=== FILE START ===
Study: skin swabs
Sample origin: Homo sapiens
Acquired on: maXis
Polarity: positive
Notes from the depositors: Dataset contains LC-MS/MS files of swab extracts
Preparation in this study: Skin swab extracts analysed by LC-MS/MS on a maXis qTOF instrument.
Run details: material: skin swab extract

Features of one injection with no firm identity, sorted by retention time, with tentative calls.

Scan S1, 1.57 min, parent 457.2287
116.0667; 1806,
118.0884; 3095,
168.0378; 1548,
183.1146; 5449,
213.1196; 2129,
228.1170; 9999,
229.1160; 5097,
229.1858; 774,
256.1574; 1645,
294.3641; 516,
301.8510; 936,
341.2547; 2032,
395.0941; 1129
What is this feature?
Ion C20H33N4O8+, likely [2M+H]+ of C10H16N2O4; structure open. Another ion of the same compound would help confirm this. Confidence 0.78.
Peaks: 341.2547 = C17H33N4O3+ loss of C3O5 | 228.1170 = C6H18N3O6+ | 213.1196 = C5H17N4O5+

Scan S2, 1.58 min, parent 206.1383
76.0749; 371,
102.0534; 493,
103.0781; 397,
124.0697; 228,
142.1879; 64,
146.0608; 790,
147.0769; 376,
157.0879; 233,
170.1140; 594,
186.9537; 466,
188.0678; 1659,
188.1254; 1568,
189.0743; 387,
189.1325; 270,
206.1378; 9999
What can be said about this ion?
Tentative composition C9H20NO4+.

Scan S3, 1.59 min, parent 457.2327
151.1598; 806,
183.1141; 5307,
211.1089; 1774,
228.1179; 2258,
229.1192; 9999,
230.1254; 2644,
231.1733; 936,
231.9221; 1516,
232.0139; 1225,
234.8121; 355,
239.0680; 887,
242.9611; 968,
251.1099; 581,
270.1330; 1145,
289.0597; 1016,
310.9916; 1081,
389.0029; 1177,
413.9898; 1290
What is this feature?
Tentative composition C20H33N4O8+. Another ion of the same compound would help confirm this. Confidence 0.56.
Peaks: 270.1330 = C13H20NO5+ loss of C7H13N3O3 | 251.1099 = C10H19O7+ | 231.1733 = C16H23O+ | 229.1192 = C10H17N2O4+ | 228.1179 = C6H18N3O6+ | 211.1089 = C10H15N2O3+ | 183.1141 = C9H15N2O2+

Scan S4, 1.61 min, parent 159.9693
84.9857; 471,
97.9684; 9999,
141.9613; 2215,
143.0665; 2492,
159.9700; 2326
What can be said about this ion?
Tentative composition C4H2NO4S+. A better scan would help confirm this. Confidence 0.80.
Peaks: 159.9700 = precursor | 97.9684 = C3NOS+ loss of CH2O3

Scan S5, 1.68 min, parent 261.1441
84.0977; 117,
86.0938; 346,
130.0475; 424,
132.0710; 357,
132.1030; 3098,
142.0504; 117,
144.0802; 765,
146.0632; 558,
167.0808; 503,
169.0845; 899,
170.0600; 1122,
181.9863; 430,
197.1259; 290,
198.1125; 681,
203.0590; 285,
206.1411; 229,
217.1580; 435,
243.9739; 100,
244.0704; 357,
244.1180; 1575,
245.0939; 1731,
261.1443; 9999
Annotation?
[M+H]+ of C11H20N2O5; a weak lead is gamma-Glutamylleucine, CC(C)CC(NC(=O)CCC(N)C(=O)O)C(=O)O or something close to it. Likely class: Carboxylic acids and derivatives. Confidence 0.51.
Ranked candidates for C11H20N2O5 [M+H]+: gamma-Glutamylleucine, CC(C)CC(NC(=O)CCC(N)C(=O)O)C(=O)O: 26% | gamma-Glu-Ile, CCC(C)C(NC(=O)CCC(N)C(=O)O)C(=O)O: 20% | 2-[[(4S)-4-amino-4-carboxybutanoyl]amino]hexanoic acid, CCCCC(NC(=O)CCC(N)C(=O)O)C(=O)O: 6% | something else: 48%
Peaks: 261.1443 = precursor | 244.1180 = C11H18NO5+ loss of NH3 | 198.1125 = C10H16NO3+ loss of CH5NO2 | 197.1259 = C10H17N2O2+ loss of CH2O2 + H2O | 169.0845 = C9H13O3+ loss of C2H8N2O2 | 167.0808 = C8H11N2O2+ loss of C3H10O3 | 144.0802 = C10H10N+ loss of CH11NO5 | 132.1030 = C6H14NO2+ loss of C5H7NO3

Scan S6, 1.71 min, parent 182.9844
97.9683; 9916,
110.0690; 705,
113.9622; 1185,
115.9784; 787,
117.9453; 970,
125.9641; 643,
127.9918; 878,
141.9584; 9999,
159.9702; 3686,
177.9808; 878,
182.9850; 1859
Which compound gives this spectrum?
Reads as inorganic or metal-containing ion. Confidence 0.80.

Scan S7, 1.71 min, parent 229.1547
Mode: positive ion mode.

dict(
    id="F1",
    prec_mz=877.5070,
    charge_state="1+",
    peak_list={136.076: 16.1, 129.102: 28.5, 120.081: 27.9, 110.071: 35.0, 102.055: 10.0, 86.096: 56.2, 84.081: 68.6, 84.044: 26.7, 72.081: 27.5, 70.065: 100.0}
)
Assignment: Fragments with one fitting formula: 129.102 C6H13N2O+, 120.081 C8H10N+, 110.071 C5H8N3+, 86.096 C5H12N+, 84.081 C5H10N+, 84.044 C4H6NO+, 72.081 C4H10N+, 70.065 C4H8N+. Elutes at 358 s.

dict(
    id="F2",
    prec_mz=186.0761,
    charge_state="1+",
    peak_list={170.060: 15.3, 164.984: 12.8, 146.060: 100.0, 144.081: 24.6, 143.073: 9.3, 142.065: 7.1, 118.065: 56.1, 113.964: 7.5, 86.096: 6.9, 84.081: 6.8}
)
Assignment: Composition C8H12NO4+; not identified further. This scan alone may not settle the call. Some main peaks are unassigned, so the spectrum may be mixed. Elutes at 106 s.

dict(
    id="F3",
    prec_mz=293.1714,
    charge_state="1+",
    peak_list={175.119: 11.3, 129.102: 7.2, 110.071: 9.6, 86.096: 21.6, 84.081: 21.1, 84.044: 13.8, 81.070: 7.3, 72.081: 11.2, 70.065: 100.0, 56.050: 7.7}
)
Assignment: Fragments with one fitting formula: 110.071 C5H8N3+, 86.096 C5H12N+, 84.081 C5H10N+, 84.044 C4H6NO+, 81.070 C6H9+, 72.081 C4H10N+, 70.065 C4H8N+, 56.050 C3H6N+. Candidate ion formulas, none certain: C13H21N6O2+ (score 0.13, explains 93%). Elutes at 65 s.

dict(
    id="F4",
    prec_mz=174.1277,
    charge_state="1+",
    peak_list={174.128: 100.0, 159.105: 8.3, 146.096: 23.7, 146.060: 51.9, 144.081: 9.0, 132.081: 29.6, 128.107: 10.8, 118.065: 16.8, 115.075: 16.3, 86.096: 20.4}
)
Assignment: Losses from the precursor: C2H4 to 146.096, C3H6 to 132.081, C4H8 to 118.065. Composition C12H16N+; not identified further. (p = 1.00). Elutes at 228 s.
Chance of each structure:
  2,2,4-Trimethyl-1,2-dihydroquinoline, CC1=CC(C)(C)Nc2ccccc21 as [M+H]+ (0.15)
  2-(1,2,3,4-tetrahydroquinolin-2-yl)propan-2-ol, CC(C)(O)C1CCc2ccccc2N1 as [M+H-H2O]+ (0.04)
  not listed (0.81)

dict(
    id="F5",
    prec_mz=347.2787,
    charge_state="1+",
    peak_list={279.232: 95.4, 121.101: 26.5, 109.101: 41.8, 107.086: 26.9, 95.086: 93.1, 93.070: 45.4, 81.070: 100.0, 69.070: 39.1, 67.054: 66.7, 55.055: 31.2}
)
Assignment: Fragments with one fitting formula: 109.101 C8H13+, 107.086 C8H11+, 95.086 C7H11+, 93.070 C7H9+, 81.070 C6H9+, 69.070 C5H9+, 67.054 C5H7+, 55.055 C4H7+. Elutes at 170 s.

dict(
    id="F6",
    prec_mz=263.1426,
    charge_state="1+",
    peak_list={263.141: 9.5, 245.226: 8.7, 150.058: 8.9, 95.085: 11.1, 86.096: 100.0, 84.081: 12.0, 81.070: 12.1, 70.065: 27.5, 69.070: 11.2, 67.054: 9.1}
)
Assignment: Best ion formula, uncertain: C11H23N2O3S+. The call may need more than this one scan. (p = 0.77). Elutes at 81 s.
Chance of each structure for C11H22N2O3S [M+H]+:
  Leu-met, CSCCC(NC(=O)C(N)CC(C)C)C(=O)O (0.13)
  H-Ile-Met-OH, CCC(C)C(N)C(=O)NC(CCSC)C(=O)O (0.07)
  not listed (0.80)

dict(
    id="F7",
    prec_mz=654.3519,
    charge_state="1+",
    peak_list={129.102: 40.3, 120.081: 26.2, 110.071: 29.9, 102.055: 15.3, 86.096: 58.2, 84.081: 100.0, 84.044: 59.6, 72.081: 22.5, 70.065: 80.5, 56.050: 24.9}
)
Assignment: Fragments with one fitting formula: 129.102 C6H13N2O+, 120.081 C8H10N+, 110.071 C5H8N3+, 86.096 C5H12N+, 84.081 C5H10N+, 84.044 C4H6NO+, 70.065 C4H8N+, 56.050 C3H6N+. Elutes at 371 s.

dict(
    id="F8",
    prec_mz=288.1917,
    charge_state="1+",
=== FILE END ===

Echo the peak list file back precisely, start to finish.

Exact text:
Study: skin swabs
Sample origin: Homo sapiens
Acquired on: maXis
Polarity: positive
Notes from the depositors: Dataset contains LC-MS/MS files of swab extracts
Preparation in this study: Skin swab extracts analysed by LC-MS/MS on a maXis qTOF instrument.
Run details: material: skin swab extract

Features of one injection with no firm identity, sorted by retention time, with tentative calls.

Scan S1, 1.57 min, parent 457.2287
116.0667; 1806,
118.0884; 3095,
168.0378; 1548,
183.1146; 5449,
213.1196; 2129,
228.1170; 9999,
229.1160; 5097,
229.1858; 774,
256.1574; 1645,
294.3641; 516,
301.8510; 936,
341.2547; 2032,
395.0941; 1129
What is this feature?
Ion C20H33N4O8+, likely [2M+H]+ of C10H16N2O4; structure open. Another ion of the same compound would help confirm this. Confidence 0.78.
Peaks: 341.2547 = C17H33N4O3+ loss of C3O5 | 228.1170 = C6H18N3O6+ | 213.1196 = C5H17N4O5+

Scan S2, 1.58 min, parent 206.1383
76.0749; 371,
102.0534; 493,
103.0781; 397,
124.0697; 228,
142.1879; 64,
146.0608; 790,
147.0769; 376,
157.0879; 233,
170.1140; 594,
186.9537; 466,
188.0678; 1659,
188.1254; 1568,
189.0743; 387,
189.1325; 270,
206.1378; 9999
What can be said about this ion?
Tentative composition C9H20NO4+.

Scan S3, 1.59 min, parent 457.2327
151.1598; 806,
183.1141; 5307,
211.1089; 1774,
228.1179; 2258,
229.1192; 9999,
230.1254; 2644,
231.1733; 936,
231.9221; 1516,
232.0139; 1225,
234.8121; 355,
239.0680; 887,
242.9611; 968,
251.1099; 581,
270.1330; 1145,
289.0597; 1016,
310.9916; 1081,
389.0029; 1177,
413.9898; 1290
What is this feature?
Tentative composition C20H33N4O8+. Another ion of the same compound would help confirm this. Confidence 0.56.
Peaks: 270.1330 = C13H20NO5+ loss of C7H13N3O3 | 251.1099 = C10H19O7+ | 231.1733 = C16H23O+ | 229.1192 = C10H17N2O4+ | 228.1179 = C6H18N3O6+ | 211.1089 = C10H15N2O3+ | 183.1141 = C9H15N2O2+

Scan S4, 1.61 min, parent 159.9693
84.9857; 471,
97.9684; 9999,
141.9613; 2215,
143.0665; 2492,
159.9700; 2326
What can be said about this ion?
Tentative composition C4H2NO4S+. A better scan would help confirm this. Confidence 0.80.
Peaks: 159.9700 = precursor | 97.9684 = C3NOS+ loss of CH2O3

Scan S5, 1.68 min, parent 261.1441
84.0977; 117,
86.0938; 346,
130.0475; 424,
132.0710; 357,
132.1030; 3098,
142.0504; 117,
144.0802; 765,
146.0632; 558,
167.0808; 503,
169.0845; 899,
170.0600; 1122,
181.9863; 430,
197.1259; 290,
198.1125; 681,
203.0590; 285,
206.1411; 229,
217.1580; 435,
243.9739; 100,
244.0704; 357,
244.1180; 1575,
245.0939; 1731,
261.1443; 9999
Annotation?
[M+H]+ of C11H20N2O5; a weak lead is gamma-Glutamylleucine, CC(C)CC(NC(=O)CCC(N)C(=O)O)C(=O)O or something close to it. Likely class: Carboxylic acids and derivatives. Confidence 0.51.
Ranked candidates for C11H20N2O5 [M+H]+: gamma-Glutamylleucine, CC(C)CC(NC(=O)CCC(N)C(=O)O)C(=O)O: 26% | gamma-Glu-Ile, CCC(C)C(NC(=O)CCC(N)C(=O)O)C(=O)O: 20% | 2-[[(4S)-4-amino-4-carboxybutanoyl]amino]hexanoic acid, CCCCC(NC(=O)CCC(N)C(=O)O)C(=O)O: 6% | something else: 48%
Peaks: 261.1443 = precursor | 244.1180 = C11H18NO5+ loss of NH3 | 198.1125 = C10H16NO3+ loss of CH5NO2 | 197.1259 = C10H17N2O2+ loss of CH2O2 + H2O | 169.0845 = C9H13O3+ loss of C2H8N2O2 | 167.0808 = C8H11N2O2+ loss of C3H10O3 | 144.0802 = C10H10N+ loss of CH11NO5 | 132.1030 = C6H14NO2+ loss of C5H7NO3

Scan S6, 1.71 min, parent 182.9844
97.9683; 9916,
110.0690; 705,
113.9622; 1185,
115.9784; 787,
117.9453; 970,
125.9641; 643,
127.9918; 878,
141.9584; 9999,
159.9702; 3686,
177.9808; 878,
182.9850; 1859
Which compound gives this spectrum?
Reads as inorganic or metal-containing ion. Confidence 0.80.

Scan S7, 1.71 min, parent 229.1547
Mode: positive ion mode.

dict(
    id="F1",
    prec_mz=877.5070,
    charge_state="1+",
    peak_list={136.076: 16.1, 129.102: 28.5, 120.081: 27.9, 110.071: 35.0, 102.055: 10.0, 86.096: 56.2, 84.081: 68.6, 84.044: 26.7, 72.081: 27.5, 70.065: 100.0}
)
Assignment: Fragments with one fitting formula: 129.102 C6H13N2O+, 120.081 C8H10N+, 110.071 C5H8N3+, 86.096 C5H12N+, 84.081 C5H10N+, 84.044 C4H6NO+, 72.081 C4H10N+, 70.065 C4H8N+. Elutes at 358 s.

dict(
    id="F2",
    prec_mz=186.0761,
    charge_state="1+",
    peak_list={170.060: 15.3, 164.984: 12.8, 146.060: 100.0, 144.081: 24.6, 143.073: 9.3, 142.065: 7.1, 118.065: 56.1, 113.964: 7.5, 86.096: 6.9, 84.081: 6.8}
)
Assignment: Composition C8H12NO4+; not identified further. This scan alone may not settle the call. Some main peaks are unassigned, so the spectrum may be mixed. Elutes at 106 s.

dict(
    id="F3",
    prec_mz=293.1714,
    charge_state="1+",
    peak_list={175.119: 11.3, 129.102: 7.2, 110.071: 9.6, 86.096: 21.6, 84.081: 21.1, 84.044: 13.8, 81.070: 7.3, 72.081: 11.2, 70.065: 100.0, 56.050: 7.7}
)
Assignment: Fragments with one fitting formula: 110.071 C5H8N3+, 86.096 C5H12N+, 84.081 C5H10N+, 84.044 C4H6NO+, 81.070 C6H9+, 72.081 C4H10N+, 70.065 C4H8N+, 56.050 C3H6N+. Candidate ion formulas, none certain: C13H21N6O2+ (score 0.13, explains 93%). Elutes at 65 s.

dict(
    id="F4",
    prec_mz=174.1277,
    charge_state="1+",
    peak_list={174.128: 100.0, 159.105: 8.3, 146.096: 23.7, 146.060: 51.9, 144.081: 9.0, 132.081: 29.6, 128.107: 10.8, 118.065: 16.8, 115.075: 16.3, 86.096: 20.4}
)
Assignment: Losses from the precursor: C2H4 to 146.096, C3H6 to 132.081, C4H8 to 118.065. Composition C12H16N+; not identified further. (p = 1.00). Elutes at 228 s.
Chance of each structure:
  2,2,4-Trimethyl-1,2-dihydroquinoline, CC1=CC(C)(C)Nc2ccccc21 as [M+H]+ (0.15)
  2-(1,2,3,4-tetrahydroquinolin-2-yl)propan-2-ol, CC(C)(O)C1CCc2ccccc2N1 as [M+H-H2O]+ (0.04)
  not listed (0.81)

dict(
    id="F5",
    prec_mz=347.2787,
    charge_state="1+",
    peak_list={279.232: 95.4, 121.101: 26.5, 109.101: 41.8, 107.086: 26.9, 95.086: 93.1, 93.070: 45.4, 81.070: 100.0, 69.070: 39.1, 67.054: 66.7, 55.055: 31.2}
)
Assignment: Fragments with one fitting formula: 109.101 C8H13+, 107.086 C8H11+, 95.086 C7H11+, 93.070 C7H9+, 81.070 C6H9+, 69.070 C5H9+, 67.054 C5H7+, 55.055 C4H7+. Elutes at 170 s.

dict(
    id="F6",
    prec_mz=263.1426,
    charge_state="1+",
    peak_list={263.141: 9.5, 245.226: 8.7, 150.058: 8.9, 95.085: 11.1, 86.096: 100.0, 84.081: 12.0, 81.070: 12.1, 70.065: 27.5, 69.070: 11.2, 67.054: 9.1}
)
Assignment: Best ion formula, uncertain: C11H23N2O3S+. The call may need more than this one scan. (p = 0.77). Elutes at 81 s.
Chance of each structure for C11H22N2O3S [M+H]+:
  Leu-met, CSCCC(NC(=O)C(N)CC(C)C)C(=O)O (0.13)
  H-Ile-Met-OH, CCC(C)C(N)C(=O)NC(CCSC)C(=O)O (0.07)
  not listed (0.80)

dict(
    id="F7",
    prec_mz=654.3519,
    charge_state="1+",
    peak_list={129.102: 40.3, 120.081: 26.2, 110.071: 29.9, 102.055: 15.3, 86.096: 58.2, 84.081: 100.0, 84.044: 59.6, 72.081: 22.5, 70.065: 80.5, 56.050: 24.9}
)
Assignment: Fragments with one fitting formula: 129.102 C6H13N2O+, 120.081 C8H10N+, 110.071 C5H8N3+, 86.096 C5H12N+, 84.081 C5H10N+, 84.044 C4H6NO+, 70.065 C4H8N+, 56.050 C3H6N+. Elutes at 371 s.

dict(
    id="F8",
    prec_mz=288.1917,
    charge_state="1+",